It's even more complicated than they know. While Betts is caught up in that case, she's also investigating the story of murders that occurred years earlier when Sally Swarthmore was supposed to have killed her parents with an ax. When Sally appears to Betts, she wants her to hunt for her missing diary, convinced that will prove her guilt or innocence. And, the more Betts gets to know Sally, the more she hopes to prove she's innocent. Sally's story seems to lead in the same direction as to clues about the missing foodies.

I love the ghost stories of Broken Rope, Missouri. Betts' relationship with the ghosts is fascinating. And, Sally Swarthmore is an intriguing character. This series remains charming because the ghosts will be new and fresh in each book.

However, If Mashed Potatoes Could Dance is disappointing in some ways. I'm not a big fan of "If I had only known," and a few too many times in this book, Betts indicates that she missed seeing someone at the old Monroe House, and the ending might have been different. Every time Shelton pointed to the old house, she was obvious about it. And, it's clear that something was going on there, and the characters who should have known that didn't investigate. There were too many obvious clues to characters and locations to make this a totally satisfying story. The Cooking School elements were just a minor part of this account. Even the wrap-up of Sally's story seemed a little too abrupt.

I read Paige Shelton's If Mashed Potatoes Could Dance for Betts, Sally Swarthmore, and Sally's story. Those elements were fun, while some other aspects of the mystery were disappointing.

Paige Shelton's website is www.paigeshelton.com

If Mashed Potatoes Could Dance by Paige Shelton. Berkley Prime Crime. 2012. ISBN 9780425251614 (paperback), 293p.

*****
FTC Full Disclosure - The publisher sent me a copy of the book, hoping I would review it.


Thursday, October 18, 2012

Bouchercon Giveaway

I'm going to start kicking off my giveaways on Thursday mornings, except next week. This giveaway will actually run only until Tuesday morning, Oct. 23, and I'll start a new one early. I'm flying to Chapel Hill, North Carolina next Wednesday, so I have to end this week's contest early.

I'm giving away two books associated with the recent Bouchercon convention. Louise Penny won the Anthony Award for A Trick of the Light, the Chief Inspector Gamache novel that took him back to Three Pines. It's a story of the art world, and a world of shadow and light, a world of secrets. I have a trade paperback of that award winning mystery to give away.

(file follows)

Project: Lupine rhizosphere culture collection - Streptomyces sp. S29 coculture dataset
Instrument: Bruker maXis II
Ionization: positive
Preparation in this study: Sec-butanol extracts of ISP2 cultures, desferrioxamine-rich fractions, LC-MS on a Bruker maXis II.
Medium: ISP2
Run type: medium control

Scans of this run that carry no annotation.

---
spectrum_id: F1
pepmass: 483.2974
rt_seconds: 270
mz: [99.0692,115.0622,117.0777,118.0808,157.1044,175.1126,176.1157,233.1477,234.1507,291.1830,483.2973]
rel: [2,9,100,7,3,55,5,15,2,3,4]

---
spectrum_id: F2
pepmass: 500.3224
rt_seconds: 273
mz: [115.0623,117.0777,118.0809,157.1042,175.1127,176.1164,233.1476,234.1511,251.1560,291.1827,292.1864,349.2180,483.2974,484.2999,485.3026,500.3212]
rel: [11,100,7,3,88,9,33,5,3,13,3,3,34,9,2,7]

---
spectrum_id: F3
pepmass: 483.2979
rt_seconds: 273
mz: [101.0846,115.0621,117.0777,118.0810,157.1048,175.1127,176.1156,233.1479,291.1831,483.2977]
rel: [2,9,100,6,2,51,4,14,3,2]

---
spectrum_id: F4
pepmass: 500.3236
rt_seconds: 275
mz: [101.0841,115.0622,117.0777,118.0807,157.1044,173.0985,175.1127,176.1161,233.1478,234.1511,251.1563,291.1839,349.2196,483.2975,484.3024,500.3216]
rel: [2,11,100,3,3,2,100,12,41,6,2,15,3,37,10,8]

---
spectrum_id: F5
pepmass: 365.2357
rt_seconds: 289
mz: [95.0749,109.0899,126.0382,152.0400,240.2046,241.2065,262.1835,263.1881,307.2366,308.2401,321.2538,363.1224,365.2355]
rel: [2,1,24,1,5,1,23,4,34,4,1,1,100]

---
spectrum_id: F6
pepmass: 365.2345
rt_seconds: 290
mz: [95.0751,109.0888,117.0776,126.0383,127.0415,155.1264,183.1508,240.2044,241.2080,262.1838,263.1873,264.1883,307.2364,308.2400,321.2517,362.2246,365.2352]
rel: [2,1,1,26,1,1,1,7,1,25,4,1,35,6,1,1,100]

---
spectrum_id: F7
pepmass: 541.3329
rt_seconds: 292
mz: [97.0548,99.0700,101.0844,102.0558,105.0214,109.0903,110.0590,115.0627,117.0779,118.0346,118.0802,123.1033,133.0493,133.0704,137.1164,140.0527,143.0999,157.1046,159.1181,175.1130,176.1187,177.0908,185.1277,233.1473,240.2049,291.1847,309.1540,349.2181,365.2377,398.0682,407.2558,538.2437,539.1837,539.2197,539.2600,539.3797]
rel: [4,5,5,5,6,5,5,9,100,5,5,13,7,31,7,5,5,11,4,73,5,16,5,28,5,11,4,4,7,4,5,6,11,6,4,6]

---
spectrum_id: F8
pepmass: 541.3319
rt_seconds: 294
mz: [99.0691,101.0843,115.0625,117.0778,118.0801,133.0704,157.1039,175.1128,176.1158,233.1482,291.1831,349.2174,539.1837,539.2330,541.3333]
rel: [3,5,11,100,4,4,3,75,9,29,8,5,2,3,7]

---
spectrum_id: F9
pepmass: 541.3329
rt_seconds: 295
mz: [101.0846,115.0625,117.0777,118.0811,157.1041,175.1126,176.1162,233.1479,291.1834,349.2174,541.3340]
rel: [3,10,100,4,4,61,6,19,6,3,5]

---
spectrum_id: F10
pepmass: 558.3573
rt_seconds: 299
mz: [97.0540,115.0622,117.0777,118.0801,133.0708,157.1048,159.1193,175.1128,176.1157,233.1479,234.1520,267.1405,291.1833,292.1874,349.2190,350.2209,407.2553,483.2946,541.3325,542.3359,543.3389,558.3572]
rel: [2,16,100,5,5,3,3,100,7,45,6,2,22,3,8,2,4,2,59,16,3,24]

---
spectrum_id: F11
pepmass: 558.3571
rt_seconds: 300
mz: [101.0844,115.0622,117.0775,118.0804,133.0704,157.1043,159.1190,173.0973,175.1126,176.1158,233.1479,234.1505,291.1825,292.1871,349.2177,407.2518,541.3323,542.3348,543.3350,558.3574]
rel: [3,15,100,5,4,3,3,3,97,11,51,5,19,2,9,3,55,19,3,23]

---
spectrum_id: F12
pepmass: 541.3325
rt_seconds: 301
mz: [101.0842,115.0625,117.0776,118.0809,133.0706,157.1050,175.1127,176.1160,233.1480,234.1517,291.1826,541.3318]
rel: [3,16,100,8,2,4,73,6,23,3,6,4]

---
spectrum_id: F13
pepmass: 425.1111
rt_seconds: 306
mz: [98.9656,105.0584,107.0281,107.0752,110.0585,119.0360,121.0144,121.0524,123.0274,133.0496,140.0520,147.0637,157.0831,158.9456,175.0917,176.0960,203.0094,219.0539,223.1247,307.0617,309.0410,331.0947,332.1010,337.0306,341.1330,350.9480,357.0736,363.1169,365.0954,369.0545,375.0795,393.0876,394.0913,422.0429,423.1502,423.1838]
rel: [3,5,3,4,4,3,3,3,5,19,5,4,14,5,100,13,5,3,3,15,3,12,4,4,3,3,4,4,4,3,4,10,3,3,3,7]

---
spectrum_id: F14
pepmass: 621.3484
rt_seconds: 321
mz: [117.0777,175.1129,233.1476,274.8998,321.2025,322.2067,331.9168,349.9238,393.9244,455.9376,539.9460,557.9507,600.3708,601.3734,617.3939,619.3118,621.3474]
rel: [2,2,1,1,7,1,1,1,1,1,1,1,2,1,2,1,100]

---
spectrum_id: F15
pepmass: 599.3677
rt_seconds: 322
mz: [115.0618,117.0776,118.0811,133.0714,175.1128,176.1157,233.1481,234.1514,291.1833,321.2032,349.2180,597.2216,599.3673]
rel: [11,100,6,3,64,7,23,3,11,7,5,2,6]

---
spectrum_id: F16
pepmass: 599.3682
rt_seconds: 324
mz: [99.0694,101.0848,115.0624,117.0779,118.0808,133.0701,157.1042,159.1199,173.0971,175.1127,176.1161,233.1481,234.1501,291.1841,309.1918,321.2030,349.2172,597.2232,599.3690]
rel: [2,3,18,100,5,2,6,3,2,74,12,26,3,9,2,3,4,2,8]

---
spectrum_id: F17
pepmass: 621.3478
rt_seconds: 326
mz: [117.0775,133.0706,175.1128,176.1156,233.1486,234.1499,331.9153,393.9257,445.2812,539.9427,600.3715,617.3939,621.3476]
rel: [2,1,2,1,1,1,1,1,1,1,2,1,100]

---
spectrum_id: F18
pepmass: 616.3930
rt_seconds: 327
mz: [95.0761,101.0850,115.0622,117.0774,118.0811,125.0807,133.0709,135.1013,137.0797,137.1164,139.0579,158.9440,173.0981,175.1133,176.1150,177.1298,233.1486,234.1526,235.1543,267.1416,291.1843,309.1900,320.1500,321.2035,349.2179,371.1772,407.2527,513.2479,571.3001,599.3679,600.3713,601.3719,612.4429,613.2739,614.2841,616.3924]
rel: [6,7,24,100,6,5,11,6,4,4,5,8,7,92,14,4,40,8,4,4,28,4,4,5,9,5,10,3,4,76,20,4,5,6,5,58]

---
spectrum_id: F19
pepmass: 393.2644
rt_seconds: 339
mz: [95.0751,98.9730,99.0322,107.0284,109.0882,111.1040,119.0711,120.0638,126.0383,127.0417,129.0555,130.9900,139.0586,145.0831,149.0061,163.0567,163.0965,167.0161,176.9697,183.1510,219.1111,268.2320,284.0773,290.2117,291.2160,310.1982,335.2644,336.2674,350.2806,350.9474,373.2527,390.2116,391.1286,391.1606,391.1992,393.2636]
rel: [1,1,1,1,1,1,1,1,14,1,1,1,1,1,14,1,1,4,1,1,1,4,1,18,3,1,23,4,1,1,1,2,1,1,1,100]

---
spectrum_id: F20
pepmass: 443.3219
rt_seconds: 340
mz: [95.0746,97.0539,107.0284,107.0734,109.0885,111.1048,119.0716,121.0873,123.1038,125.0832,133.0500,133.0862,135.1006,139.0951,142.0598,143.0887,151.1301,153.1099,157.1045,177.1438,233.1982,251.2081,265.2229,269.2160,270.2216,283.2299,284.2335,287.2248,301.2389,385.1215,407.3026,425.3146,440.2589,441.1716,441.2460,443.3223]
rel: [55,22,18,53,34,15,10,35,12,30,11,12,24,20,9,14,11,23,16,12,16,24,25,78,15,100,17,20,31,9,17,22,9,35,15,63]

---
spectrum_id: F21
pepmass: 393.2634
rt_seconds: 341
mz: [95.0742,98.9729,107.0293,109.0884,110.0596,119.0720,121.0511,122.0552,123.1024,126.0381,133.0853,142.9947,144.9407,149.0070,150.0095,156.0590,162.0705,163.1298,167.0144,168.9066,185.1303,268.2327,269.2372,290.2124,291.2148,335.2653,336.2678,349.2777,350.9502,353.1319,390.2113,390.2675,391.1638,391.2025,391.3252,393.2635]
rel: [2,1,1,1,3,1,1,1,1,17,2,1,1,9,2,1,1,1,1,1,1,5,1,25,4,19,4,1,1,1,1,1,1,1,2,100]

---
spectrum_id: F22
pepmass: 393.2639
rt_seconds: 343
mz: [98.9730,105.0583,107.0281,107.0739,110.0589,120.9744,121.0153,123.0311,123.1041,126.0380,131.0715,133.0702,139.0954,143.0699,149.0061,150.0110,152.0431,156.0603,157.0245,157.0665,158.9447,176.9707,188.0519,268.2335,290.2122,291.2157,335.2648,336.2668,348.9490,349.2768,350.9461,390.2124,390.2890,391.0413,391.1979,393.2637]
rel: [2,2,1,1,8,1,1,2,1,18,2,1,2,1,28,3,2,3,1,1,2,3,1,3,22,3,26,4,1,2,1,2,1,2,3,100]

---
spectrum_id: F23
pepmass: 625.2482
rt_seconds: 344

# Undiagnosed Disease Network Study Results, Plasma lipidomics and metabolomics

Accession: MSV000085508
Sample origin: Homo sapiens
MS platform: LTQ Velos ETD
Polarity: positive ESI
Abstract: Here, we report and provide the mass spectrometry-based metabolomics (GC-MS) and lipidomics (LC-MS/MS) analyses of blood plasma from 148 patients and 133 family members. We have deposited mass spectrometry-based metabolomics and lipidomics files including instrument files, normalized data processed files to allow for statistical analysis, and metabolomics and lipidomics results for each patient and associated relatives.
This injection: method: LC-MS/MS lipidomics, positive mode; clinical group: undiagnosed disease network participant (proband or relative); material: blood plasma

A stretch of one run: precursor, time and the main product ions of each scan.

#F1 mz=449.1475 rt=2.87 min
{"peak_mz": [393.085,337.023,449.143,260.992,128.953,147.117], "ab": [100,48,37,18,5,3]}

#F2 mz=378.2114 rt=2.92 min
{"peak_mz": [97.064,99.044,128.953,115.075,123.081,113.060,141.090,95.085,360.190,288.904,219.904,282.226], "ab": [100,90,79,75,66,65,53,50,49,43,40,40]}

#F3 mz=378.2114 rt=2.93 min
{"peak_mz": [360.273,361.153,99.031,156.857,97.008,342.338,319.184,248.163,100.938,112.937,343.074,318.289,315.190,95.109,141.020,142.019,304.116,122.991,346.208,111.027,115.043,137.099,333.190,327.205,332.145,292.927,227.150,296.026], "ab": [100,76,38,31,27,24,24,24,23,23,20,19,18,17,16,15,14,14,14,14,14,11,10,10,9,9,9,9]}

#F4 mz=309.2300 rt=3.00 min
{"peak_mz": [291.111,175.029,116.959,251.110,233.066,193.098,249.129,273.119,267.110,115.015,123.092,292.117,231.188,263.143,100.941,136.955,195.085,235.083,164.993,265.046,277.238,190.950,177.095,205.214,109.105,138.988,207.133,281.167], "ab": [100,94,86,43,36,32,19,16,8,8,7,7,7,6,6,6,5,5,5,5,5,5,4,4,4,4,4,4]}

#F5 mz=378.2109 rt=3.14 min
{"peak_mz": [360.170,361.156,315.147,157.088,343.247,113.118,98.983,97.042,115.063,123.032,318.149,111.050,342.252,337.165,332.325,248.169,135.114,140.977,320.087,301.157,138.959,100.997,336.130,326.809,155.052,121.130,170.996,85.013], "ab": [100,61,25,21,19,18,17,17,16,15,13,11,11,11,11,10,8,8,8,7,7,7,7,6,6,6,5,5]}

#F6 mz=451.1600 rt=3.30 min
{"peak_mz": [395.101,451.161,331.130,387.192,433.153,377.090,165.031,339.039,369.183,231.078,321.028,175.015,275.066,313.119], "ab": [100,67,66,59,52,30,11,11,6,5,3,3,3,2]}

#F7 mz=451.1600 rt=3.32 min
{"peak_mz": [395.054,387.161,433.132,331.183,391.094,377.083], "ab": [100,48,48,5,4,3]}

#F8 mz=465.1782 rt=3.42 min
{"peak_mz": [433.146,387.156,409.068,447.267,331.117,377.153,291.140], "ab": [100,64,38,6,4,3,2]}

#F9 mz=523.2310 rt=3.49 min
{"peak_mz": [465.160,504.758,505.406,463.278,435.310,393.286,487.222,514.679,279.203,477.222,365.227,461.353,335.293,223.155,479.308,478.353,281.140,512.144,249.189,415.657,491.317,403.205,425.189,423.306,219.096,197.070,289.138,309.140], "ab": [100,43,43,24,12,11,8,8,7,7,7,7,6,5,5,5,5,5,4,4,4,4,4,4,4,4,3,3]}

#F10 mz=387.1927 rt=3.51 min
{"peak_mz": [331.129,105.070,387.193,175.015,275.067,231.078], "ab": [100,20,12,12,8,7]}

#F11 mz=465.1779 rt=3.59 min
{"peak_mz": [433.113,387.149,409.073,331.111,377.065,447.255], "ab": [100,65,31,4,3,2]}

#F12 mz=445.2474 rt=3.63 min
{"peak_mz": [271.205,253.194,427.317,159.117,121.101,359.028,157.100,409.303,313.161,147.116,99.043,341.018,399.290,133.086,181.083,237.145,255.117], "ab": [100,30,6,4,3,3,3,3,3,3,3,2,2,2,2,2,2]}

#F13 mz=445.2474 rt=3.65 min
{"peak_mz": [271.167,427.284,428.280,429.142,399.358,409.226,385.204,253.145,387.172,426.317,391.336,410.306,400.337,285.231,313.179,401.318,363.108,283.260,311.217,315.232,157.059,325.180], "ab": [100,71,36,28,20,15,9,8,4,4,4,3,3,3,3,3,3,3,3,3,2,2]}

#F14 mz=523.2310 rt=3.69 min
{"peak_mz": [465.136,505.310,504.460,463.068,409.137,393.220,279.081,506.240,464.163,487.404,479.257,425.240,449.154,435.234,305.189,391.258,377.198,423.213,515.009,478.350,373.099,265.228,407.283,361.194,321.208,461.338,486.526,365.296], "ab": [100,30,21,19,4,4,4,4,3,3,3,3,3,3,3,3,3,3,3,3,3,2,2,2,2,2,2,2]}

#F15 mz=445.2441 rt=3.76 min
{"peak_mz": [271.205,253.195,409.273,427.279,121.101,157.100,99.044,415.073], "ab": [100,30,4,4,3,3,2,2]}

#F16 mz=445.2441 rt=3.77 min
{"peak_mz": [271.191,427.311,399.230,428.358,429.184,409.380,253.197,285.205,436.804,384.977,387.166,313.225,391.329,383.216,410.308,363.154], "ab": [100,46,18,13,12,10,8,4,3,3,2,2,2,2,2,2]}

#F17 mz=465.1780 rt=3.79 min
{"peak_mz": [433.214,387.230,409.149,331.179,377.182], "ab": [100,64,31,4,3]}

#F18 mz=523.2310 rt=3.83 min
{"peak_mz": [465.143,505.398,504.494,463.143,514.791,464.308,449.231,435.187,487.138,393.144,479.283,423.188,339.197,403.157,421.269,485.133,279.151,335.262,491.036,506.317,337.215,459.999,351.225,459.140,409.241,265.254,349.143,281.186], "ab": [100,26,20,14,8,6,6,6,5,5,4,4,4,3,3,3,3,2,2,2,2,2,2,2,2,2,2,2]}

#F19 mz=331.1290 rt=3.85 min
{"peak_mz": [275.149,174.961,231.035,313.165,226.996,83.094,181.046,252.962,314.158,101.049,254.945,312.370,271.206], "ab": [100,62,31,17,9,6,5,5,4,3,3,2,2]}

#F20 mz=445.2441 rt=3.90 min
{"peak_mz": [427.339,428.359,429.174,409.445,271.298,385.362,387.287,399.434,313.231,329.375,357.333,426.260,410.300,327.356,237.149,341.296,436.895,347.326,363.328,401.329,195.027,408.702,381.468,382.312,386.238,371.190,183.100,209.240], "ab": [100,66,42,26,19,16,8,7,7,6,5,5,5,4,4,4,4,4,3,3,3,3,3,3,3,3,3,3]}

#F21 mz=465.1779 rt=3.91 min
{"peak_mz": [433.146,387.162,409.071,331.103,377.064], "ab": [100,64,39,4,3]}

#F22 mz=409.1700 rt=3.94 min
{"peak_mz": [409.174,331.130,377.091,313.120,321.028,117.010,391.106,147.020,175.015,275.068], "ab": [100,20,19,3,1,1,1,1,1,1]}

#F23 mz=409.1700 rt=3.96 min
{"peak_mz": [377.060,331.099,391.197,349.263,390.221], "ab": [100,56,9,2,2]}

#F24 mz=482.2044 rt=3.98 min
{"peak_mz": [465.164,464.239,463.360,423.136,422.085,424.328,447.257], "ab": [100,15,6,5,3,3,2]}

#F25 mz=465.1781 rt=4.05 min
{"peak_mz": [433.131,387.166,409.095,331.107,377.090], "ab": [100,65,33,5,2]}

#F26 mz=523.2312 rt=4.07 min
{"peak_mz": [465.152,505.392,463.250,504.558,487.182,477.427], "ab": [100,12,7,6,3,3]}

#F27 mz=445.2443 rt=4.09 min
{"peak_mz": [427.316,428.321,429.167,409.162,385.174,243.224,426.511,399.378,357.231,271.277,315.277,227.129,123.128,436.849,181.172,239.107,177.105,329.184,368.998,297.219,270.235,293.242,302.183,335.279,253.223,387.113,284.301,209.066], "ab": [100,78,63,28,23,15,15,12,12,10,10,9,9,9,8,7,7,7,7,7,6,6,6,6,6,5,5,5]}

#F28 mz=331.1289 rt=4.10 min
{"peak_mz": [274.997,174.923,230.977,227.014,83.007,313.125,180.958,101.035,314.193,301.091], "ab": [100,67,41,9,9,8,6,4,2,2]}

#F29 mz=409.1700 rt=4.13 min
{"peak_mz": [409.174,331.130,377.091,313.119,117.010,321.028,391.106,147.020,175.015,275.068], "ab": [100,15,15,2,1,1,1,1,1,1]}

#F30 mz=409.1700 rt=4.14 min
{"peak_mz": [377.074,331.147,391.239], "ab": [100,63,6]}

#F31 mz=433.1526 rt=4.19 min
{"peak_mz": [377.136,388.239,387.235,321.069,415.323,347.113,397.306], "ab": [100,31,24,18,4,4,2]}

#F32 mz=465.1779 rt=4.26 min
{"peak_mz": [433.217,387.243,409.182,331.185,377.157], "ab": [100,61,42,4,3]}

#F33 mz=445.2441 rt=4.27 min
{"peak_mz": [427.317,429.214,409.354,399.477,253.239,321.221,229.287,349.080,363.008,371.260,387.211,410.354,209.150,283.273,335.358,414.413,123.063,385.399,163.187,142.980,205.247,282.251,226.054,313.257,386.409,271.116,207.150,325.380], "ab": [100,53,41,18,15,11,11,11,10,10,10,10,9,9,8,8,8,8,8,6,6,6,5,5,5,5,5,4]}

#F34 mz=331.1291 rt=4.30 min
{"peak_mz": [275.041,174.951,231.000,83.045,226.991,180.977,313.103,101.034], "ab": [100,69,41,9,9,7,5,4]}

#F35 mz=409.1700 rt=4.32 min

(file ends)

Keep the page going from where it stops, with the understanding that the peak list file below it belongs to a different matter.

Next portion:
Or, you could win an autographed ARC of Hank Phillippi Ryan's recent suspense novel, The Other Woman. Hank was inducted as President of Sisters in Crime at their meeting at Bouchercon so this is the perfect time to give away this book. And, of course, it's a page turner involving journalism, politics, and crime. Ryan's slogan for this book? "You can choose your sin, but you cannot choose your consequences."

Would you like to win A Trick of the Light or The Other Woman? You can enter to win both, but I'll need separate entries. Email me at Lesa.Holstine@gmail.com. Your subject line should read either "Win A Trick of the Light" or "Win The Other Woman." Please include your name and mailing address. Entries from the U.S. only, please.

The contest will end, as I said, on Tuesday, Oct. 23 at 5 a.m. PT. The books will go out that day.

Wednesday, October 17, 2012

Jane Isenberg, Guest Blogger



Jane Isenberg's mystery, The Bones and the Book, is a departure from her Bel Barrett mysteries featuring an English professor in mid-life. Those earlier mysteries are the reason for Isenberg's interesting biography on her publisher's webpage. It says, "Jane Isenberg taught English to urban community college students for close to thirty years. She has been writing mysteries ever since she experienced her first hot flash. Her copies of Modern Maturity are delivered to her new home in Amherst, Massachusetts, that she shares with her husband Phil Thompkins." It's my pleasure to welcome guest blogger, Jane Isenberg, today.